2. Managers and administrators of Confidential systems are responsible for ensuring that access technologies and methodologies for those systems incorporate the following:
    • Usage of "strong" (difficult to guess) passwords that contain, at minimum, a combination of capital and lower-case letters, and numbers
    • Usage of "unique" (not shared among multiple users) user ID's (e.g. CWID's) with appropriate authentication mechanism (passwords, tokens, biometrics, etc)
    • Forced periodic password changes of, at minimum, every 180 days (at least every 90 days for users who handle credit card transactions)
    • Enforced prohibition of password reuse
    • Enforced prohibition of sharing or disclosing of password
  • Gaining access to Confidential systems or data by using credentials other than one's own makes it impossible to properly log and audit access. Therefore, it is not acceptable for any user to use another user's authorization credentials (e.g. CWID and password) to gain access to any Confidential IT resources. It is additionally not acceptable for any user to act on behalf of another user when accessing IT resources unless this practice has been documented and approved by a supervisor of that system.
  • In some circumstances, such as in research labs, is it acceptable to use a 'shared' account for login only to computer workstations. In cases where shared accounts are preferred or required, managers and administrators of confidential systems must ensure that shared accounts are used only to login (authenticate) to those systems, and not for authenticating to applications accessible from the system. It is never acceptable to use a shared account to access applications, databases, or other systems that store Confidential data. Accounts used in this shared manner must never be normal user accounts (e.g. CWID's), but should instead be accounts created solely for the purpose of logging into limited numbers of computer workstations.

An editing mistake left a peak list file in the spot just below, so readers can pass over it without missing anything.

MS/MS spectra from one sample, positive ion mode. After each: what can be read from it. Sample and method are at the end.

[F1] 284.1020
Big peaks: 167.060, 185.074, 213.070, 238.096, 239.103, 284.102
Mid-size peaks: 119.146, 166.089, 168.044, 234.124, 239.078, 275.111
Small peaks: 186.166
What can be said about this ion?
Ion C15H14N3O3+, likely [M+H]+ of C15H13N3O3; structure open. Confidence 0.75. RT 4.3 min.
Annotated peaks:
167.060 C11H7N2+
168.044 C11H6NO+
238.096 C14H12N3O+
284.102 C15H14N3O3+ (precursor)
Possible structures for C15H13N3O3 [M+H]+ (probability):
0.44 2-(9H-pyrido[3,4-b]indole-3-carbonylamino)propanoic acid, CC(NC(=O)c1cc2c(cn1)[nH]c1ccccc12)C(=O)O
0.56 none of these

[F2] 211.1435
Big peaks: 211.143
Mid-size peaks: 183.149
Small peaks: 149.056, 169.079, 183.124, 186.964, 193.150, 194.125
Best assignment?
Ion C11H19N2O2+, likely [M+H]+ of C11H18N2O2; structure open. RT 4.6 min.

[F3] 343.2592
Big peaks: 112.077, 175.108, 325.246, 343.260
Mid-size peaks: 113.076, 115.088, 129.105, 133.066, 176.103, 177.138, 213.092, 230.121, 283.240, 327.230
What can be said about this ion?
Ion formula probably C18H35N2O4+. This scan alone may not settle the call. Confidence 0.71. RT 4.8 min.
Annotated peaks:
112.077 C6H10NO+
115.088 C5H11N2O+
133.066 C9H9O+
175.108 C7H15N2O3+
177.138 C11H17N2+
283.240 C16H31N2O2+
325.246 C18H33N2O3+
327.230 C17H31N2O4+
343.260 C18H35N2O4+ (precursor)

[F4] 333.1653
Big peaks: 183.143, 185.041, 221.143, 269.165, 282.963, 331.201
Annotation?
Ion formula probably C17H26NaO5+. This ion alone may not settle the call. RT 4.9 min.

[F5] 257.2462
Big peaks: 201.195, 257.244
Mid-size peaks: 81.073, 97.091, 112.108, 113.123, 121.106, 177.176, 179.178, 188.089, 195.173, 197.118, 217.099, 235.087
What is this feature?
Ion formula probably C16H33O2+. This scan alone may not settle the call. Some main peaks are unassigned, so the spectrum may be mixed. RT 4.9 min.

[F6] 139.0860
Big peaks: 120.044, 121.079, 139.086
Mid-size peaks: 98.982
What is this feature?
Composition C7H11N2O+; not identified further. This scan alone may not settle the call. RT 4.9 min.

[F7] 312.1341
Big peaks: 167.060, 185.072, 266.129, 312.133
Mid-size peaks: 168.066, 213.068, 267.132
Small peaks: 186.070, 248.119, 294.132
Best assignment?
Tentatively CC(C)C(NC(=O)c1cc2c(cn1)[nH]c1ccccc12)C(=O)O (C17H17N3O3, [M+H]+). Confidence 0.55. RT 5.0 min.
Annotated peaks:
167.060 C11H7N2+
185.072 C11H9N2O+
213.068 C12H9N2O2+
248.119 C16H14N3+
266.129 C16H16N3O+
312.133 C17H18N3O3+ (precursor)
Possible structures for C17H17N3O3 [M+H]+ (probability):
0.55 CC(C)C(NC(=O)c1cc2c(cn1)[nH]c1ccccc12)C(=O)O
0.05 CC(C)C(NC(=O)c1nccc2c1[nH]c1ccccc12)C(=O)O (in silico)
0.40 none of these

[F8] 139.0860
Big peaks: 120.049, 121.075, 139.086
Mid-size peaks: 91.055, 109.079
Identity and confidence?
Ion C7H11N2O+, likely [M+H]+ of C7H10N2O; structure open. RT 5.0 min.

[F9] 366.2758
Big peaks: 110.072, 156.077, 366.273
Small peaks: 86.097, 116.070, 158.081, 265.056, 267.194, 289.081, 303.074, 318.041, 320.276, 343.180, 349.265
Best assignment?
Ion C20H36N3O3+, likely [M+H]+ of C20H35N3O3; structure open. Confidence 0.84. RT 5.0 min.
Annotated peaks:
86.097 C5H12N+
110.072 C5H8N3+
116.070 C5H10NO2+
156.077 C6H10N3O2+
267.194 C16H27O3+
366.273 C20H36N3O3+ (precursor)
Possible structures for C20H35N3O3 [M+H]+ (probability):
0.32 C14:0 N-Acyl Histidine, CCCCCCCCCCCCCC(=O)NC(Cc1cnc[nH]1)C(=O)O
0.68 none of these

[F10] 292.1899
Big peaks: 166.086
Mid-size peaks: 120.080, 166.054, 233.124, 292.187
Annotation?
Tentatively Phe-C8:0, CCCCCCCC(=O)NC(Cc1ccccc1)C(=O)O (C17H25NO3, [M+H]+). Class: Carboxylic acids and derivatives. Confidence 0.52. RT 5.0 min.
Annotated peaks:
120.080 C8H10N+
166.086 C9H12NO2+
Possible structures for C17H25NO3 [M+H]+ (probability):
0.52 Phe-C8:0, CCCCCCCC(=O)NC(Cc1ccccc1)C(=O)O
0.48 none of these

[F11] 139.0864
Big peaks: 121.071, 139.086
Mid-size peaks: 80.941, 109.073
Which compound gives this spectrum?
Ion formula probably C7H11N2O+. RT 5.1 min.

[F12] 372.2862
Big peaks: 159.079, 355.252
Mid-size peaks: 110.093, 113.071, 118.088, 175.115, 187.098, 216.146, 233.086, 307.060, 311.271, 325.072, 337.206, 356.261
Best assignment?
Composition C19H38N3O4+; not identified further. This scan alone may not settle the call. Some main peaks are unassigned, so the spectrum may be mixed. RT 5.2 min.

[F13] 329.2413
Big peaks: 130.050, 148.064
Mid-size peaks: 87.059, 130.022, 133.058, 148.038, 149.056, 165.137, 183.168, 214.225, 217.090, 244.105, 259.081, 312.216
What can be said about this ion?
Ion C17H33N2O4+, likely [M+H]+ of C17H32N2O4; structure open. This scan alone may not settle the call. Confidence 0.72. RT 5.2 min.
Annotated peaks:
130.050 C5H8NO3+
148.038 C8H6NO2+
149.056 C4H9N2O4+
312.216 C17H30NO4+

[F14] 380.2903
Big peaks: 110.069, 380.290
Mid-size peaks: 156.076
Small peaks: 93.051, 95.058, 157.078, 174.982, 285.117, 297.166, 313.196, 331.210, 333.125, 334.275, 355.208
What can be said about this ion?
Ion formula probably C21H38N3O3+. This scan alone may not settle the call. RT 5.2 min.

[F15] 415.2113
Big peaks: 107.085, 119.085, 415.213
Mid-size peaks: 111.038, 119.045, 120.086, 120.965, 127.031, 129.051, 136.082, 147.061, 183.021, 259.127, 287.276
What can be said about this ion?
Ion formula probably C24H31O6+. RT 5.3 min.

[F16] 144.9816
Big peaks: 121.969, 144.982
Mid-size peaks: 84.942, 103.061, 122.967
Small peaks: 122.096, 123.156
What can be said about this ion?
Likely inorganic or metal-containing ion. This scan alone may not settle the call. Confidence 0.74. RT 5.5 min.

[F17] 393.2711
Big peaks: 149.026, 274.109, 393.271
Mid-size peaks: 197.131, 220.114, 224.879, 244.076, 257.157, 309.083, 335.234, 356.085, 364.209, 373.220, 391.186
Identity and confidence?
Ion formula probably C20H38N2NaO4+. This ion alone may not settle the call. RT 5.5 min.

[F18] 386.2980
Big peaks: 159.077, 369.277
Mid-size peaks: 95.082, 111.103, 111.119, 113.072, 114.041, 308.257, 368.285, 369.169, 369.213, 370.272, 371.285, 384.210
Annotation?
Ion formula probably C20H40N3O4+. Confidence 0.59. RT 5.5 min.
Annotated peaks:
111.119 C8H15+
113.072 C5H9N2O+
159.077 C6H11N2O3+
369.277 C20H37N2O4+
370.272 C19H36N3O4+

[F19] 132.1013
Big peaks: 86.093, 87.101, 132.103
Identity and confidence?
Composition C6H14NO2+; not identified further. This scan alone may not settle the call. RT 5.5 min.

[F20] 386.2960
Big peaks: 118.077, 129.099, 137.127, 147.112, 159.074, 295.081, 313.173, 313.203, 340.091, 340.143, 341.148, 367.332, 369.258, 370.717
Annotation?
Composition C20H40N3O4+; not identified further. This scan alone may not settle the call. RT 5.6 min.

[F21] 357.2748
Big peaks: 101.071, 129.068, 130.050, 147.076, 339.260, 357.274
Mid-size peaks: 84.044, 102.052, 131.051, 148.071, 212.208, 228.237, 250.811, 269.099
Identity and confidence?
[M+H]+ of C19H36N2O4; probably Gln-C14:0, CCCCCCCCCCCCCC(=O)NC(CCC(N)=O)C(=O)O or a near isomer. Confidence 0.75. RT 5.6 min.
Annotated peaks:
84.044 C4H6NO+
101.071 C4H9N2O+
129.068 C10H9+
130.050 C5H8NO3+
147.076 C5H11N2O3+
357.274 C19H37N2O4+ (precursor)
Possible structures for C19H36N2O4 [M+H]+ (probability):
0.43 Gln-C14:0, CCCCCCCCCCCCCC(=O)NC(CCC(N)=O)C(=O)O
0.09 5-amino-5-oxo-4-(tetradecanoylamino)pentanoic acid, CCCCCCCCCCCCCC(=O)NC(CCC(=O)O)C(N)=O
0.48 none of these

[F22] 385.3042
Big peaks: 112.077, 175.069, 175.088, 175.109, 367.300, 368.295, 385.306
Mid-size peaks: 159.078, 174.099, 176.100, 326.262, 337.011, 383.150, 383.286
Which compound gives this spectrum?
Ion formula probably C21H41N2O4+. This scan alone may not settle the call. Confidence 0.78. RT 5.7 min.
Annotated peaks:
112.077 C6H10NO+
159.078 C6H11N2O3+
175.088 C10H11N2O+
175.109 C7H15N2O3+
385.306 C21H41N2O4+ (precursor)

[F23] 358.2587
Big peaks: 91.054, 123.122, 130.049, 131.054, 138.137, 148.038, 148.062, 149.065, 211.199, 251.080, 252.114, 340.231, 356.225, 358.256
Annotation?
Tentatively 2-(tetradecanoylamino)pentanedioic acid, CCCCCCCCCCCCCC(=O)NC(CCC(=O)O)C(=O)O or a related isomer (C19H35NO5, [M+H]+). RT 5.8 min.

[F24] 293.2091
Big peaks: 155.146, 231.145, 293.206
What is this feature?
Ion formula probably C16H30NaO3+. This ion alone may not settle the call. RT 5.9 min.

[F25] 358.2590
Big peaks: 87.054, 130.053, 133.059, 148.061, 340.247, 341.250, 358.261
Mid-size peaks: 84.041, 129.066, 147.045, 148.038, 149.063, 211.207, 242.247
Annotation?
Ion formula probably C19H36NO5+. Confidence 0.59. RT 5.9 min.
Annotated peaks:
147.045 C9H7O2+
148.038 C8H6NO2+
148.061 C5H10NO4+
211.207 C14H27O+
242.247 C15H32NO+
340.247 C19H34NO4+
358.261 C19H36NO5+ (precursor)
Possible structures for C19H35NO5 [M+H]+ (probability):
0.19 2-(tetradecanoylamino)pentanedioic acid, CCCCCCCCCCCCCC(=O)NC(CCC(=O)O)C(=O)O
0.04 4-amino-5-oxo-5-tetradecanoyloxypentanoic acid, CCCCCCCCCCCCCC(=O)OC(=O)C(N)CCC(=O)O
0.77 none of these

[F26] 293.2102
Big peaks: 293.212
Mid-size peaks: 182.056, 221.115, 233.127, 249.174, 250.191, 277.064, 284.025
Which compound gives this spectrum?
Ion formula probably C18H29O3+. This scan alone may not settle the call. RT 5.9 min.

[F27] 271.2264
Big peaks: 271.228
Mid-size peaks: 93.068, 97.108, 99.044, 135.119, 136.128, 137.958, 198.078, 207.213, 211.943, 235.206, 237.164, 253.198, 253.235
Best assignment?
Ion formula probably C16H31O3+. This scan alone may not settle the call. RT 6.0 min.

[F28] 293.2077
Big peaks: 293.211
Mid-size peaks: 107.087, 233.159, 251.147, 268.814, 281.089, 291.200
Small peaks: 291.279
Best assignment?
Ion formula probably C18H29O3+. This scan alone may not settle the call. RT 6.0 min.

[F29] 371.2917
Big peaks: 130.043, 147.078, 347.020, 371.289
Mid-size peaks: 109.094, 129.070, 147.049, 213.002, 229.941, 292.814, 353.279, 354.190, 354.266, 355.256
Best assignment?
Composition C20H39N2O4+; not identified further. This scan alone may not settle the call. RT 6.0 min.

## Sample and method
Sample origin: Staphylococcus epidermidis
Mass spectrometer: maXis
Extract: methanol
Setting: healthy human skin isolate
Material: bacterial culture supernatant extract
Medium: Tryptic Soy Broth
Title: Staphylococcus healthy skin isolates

• Audit Controls
    1. All access to Confidential systems and data must be electronically logged. Logged data must be audited on a predetermined basis; at least annually. Documentation of audits must be kept for at least 2 years. Discrepancies or access violations found through audits should be reviewed and remediated.
    2. Audit logging should be deployed in layers: at the network, application, back-end database, and system levels, and incorporate the following:
    • Access logs - systems or security administrators must have procedures in place to log and review administrative and user access to IT resources.
    • Activity logs - systems or security administrators should log and review user activity, such as data insertions, revisions, changes, or deletions
    • Systems monitoring - systems or security administrators should monitor IT resources for anomalies such as changes in performance, network traffic, and intrusion detection.
  • Account Lockout
    1. In accordance with industry security standards, user accounts will be locked out for a period of time after multiple incorrect login attempts to protect against brute-force attacks. Users will be able to attempt login again after the period of time has passed.